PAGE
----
Monday, May 8, 2017

Minsky and stability

On page 198, Tyler refers to a return of the cyclical perspective to macroeconomics. He seems particularly sympathetic to Minsky's claim that long periods of stability lead to excessive risk taking, which sows the seeds of the next economic/financial crisis. While Tyler doesn't make this specific argument, some people worry that a Fed policy that produces short-term stabilization might do so at the cost of bigger crises down the road.I'm skeptical of the view that stability leads to behavior that makes the economy more unstable in the long run. If that were true, and if bankers were rational, then they would tighten up on loan standards after a long period of stability. I think we all agree that they do not do so. In my view that's because long periods of stability do not increase the risk of future depressions, whereas my opponents would probably cite some behavioral economics research and then argue that bankers don't become more cautious after long periods of stability because they are irrational.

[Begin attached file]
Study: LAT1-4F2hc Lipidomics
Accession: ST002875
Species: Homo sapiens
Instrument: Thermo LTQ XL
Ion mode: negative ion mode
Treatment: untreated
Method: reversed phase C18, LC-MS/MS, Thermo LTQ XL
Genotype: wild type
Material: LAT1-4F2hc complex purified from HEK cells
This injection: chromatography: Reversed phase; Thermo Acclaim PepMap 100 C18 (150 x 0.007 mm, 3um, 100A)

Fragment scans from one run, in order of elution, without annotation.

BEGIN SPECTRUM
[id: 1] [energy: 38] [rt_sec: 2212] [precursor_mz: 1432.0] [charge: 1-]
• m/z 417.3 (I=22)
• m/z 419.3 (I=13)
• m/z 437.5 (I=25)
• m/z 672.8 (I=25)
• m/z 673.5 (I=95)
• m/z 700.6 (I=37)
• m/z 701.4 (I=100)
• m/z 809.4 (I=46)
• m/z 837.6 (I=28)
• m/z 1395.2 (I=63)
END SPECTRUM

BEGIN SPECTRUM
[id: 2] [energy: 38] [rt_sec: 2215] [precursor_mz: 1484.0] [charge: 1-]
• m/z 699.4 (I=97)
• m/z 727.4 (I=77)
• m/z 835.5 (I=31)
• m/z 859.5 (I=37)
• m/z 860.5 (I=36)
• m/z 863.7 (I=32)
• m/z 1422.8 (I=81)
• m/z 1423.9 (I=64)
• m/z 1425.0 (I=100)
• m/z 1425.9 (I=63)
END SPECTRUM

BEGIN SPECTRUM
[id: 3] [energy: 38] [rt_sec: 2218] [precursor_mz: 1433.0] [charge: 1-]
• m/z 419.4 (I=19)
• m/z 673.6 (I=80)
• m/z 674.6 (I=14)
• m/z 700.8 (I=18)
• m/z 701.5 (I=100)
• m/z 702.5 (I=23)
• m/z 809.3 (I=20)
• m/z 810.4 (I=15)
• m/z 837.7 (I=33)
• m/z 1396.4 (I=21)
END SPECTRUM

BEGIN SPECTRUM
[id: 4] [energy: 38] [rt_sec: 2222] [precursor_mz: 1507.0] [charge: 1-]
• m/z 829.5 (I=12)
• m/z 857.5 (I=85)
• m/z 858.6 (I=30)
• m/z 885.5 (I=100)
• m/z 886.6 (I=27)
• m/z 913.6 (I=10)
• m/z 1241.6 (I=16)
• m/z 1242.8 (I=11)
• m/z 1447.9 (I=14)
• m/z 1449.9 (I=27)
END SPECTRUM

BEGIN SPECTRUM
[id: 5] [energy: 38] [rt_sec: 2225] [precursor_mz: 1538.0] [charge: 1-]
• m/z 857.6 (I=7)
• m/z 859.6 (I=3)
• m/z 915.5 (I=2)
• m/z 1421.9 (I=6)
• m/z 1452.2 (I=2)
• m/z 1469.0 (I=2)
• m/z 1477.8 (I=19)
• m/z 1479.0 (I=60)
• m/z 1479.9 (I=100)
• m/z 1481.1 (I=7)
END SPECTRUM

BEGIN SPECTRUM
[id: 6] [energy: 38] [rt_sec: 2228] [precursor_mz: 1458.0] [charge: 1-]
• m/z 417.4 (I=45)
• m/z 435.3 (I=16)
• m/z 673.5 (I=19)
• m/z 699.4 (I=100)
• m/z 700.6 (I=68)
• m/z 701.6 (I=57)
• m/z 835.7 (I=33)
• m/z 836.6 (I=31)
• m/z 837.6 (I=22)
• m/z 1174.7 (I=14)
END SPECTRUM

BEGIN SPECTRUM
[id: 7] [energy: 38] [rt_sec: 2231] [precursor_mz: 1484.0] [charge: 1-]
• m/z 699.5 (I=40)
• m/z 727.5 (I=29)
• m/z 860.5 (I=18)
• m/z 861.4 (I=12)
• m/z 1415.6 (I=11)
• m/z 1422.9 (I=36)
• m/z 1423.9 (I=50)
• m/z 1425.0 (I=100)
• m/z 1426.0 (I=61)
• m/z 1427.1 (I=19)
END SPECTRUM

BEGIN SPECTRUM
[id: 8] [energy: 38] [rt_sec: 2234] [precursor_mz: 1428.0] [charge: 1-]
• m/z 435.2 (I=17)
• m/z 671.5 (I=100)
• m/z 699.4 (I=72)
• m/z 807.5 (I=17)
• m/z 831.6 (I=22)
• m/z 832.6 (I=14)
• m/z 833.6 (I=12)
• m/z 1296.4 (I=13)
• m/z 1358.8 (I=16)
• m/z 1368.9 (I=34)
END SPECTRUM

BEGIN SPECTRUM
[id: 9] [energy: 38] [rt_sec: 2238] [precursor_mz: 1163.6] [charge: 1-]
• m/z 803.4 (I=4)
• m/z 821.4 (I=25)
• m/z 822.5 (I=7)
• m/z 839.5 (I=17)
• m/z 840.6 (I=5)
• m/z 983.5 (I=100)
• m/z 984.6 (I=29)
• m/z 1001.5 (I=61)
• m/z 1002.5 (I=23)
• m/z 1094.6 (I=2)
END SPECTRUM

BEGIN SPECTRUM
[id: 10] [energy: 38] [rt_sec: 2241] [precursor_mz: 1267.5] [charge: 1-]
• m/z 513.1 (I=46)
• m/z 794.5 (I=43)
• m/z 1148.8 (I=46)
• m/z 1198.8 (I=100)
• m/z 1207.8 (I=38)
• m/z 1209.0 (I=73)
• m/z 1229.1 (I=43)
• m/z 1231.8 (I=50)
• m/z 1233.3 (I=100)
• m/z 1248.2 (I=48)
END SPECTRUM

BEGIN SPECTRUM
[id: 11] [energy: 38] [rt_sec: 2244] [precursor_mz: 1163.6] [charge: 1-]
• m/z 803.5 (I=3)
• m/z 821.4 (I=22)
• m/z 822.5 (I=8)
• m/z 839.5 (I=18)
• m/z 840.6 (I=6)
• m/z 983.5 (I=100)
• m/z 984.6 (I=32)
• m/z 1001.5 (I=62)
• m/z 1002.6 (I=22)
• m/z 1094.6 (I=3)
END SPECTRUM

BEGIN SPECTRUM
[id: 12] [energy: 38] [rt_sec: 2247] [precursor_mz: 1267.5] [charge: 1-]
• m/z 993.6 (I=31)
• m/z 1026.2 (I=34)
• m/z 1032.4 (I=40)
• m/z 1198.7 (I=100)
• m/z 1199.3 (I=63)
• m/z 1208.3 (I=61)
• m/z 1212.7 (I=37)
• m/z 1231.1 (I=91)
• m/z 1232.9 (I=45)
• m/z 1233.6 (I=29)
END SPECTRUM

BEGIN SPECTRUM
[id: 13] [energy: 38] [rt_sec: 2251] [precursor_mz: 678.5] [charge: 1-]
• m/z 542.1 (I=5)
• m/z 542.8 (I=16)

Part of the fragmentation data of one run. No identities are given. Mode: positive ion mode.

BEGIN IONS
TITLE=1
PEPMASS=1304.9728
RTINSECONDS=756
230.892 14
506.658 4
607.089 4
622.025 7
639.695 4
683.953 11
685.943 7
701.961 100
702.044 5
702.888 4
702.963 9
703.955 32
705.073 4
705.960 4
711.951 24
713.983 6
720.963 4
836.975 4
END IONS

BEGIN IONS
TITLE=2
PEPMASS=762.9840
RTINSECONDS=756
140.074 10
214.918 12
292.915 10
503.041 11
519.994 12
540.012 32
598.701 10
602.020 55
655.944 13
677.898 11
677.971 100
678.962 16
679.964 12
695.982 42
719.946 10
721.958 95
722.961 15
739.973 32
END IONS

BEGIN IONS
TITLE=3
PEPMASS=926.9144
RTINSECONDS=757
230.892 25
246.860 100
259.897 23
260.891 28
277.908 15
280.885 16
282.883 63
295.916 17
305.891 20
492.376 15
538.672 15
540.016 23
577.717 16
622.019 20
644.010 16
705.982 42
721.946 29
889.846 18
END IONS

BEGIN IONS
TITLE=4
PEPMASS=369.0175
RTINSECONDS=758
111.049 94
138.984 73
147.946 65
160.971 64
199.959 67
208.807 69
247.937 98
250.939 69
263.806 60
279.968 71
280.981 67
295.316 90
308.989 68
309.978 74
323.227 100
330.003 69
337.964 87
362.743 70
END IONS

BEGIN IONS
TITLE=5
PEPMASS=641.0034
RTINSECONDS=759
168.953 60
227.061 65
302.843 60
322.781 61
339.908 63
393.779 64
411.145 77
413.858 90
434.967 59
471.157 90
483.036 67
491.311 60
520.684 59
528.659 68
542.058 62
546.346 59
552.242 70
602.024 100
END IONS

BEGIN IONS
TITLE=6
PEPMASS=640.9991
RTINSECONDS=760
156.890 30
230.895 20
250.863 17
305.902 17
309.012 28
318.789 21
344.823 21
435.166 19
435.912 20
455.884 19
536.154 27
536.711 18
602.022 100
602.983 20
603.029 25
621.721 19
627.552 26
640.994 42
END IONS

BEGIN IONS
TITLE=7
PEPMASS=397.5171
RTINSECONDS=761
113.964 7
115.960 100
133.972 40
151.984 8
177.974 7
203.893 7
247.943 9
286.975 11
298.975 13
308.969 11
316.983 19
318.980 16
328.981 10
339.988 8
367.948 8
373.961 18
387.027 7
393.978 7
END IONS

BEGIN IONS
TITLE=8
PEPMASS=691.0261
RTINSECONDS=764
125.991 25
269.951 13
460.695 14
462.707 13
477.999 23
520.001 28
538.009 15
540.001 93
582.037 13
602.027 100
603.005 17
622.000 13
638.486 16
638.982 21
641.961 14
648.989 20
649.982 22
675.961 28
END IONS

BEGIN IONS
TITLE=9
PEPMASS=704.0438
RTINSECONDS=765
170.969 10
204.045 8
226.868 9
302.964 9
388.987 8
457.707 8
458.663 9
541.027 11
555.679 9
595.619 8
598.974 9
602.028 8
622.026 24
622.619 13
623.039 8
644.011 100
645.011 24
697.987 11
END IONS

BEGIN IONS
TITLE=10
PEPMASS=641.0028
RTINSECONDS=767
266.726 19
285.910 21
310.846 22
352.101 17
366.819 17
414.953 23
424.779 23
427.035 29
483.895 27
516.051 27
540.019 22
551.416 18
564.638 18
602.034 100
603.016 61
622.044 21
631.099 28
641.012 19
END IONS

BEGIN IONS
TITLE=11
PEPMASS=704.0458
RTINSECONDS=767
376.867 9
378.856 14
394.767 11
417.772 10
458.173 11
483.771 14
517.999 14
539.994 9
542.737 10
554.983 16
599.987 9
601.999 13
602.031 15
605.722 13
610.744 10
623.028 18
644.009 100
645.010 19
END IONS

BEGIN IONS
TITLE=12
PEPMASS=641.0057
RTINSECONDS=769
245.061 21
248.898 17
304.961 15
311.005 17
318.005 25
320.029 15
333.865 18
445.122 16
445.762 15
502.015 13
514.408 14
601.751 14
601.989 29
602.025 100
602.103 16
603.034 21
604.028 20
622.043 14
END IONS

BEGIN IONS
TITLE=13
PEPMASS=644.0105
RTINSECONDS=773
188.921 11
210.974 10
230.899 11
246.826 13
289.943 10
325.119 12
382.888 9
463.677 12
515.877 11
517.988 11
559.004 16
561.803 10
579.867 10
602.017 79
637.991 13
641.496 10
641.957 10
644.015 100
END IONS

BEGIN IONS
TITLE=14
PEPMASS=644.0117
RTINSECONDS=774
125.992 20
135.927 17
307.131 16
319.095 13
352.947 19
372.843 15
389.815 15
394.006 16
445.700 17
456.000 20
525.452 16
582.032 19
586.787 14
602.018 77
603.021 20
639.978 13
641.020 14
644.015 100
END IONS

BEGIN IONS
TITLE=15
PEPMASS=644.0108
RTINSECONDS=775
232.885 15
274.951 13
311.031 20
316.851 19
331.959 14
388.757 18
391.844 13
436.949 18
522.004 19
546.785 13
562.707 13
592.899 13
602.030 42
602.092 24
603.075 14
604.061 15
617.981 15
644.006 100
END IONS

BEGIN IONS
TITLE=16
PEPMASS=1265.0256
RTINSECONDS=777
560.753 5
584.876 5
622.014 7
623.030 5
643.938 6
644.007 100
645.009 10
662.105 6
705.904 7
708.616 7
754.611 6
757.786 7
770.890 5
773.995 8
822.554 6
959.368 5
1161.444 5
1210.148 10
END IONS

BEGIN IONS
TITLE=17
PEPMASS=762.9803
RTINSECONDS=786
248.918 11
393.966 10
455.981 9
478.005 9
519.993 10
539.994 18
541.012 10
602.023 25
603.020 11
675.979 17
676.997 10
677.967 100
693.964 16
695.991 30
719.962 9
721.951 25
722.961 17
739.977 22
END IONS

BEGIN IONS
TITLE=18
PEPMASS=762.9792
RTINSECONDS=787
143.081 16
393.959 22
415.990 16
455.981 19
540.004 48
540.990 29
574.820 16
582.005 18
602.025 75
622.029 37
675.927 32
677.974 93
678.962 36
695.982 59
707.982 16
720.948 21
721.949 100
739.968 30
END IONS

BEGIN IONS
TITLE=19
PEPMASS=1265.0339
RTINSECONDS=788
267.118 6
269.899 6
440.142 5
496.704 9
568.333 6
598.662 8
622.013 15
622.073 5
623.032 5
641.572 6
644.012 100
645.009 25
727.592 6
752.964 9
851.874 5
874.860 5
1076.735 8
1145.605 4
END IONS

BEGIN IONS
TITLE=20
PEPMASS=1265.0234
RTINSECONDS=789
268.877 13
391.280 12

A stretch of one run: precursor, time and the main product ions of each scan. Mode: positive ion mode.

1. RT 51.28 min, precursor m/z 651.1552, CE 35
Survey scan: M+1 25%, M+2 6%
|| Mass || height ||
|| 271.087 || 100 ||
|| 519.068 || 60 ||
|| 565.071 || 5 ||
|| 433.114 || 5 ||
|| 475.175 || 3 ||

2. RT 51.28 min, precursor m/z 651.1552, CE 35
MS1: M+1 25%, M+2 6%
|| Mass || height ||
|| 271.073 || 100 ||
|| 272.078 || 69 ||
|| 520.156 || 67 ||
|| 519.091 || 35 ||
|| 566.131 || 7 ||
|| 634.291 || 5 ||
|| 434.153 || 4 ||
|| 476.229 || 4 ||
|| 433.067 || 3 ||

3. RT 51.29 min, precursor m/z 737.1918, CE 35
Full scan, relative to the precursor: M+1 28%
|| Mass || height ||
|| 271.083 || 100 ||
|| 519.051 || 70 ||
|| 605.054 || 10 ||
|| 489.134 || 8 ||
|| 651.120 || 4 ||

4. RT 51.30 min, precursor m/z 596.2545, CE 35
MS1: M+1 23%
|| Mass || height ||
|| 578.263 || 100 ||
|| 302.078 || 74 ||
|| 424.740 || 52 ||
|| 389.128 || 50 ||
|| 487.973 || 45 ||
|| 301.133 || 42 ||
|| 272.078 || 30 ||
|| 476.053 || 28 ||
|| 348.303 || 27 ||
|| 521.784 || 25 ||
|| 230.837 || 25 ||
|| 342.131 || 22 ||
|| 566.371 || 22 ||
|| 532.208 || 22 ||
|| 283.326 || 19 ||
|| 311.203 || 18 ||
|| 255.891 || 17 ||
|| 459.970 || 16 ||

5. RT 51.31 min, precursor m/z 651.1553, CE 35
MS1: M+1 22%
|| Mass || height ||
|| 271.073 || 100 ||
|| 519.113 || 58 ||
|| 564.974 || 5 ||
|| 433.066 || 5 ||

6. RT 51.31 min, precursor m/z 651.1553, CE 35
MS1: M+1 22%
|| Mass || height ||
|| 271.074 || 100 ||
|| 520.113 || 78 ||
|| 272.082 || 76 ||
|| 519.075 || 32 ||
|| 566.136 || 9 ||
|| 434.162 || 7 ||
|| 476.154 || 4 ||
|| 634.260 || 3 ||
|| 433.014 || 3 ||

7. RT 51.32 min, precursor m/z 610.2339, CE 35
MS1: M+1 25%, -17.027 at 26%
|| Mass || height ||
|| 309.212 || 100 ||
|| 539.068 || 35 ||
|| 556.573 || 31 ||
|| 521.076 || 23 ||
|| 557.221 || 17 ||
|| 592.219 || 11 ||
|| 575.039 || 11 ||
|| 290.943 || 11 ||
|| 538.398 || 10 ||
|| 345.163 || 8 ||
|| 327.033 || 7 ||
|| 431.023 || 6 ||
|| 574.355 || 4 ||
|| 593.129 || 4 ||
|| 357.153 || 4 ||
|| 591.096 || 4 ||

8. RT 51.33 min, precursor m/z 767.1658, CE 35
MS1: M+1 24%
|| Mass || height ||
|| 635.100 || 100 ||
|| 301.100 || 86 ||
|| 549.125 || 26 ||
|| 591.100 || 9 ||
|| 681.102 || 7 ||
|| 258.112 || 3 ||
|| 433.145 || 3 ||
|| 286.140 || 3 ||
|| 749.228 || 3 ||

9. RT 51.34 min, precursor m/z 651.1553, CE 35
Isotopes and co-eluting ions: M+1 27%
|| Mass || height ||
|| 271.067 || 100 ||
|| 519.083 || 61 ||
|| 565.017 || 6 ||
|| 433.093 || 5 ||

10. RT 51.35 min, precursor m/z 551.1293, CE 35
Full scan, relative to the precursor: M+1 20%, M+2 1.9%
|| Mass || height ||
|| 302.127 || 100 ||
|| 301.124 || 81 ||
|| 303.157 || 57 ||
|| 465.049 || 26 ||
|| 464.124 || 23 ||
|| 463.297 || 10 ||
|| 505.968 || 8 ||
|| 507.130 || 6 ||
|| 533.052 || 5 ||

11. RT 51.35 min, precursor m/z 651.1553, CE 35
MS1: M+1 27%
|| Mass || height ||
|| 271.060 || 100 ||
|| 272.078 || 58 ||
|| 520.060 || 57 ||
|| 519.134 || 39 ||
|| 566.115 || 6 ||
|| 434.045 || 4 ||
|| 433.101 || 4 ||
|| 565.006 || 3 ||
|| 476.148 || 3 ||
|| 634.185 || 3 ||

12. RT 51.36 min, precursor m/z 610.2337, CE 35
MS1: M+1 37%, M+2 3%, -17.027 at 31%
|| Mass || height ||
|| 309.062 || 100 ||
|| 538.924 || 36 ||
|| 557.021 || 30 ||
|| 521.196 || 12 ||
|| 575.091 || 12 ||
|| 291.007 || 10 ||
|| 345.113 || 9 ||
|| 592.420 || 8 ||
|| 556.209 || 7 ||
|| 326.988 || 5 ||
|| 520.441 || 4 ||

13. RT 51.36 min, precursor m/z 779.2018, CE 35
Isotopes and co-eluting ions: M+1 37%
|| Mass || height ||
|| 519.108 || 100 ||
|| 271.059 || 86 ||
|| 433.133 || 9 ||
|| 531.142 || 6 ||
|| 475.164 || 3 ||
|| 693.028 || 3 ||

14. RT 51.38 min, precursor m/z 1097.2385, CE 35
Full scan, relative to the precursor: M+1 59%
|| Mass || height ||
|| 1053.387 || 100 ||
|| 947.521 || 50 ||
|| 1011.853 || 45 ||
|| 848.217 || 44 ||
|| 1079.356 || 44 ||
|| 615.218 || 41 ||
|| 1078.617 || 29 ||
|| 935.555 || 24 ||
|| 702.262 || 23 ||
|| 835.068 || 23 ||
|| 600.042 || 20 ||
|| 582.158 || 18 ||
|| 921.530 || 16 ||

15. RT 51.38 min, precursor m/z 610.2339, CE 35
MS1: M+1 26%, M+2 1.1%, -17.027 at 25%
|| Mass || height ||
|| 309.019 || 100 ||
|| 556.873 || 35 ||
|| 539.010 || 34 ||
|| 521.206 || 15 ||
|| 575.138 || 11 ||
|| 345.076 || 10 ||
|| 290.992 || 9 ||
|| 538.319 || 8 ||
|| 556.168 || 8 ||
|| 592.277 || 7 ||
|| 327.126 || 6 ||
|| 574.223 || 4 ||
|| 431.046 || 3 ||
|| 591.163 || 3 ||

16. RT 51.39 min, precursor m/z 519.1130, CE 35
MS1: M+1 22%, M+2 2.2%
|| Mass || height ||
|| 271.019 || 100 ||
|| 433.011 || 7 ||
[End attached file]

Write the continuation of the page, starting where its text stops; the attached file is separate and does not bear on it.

Ok, no flow, no quantization. Folks are not experimenting out there, they are not discovering the new stuff, bad or good.  Distribution gets locked into a time sequence, not enough slop in the bit error function and it is impossible to engage in any structural (requant) reform. It is this subtle difference between undersampling the queue and letting your cart fill a little more or less than usual. Or, going lock step in the same rigid inventory purchases.

The pricing ring is not long term stable, it always generates an accumulation of bit error that requires a requant (surprising interest charges).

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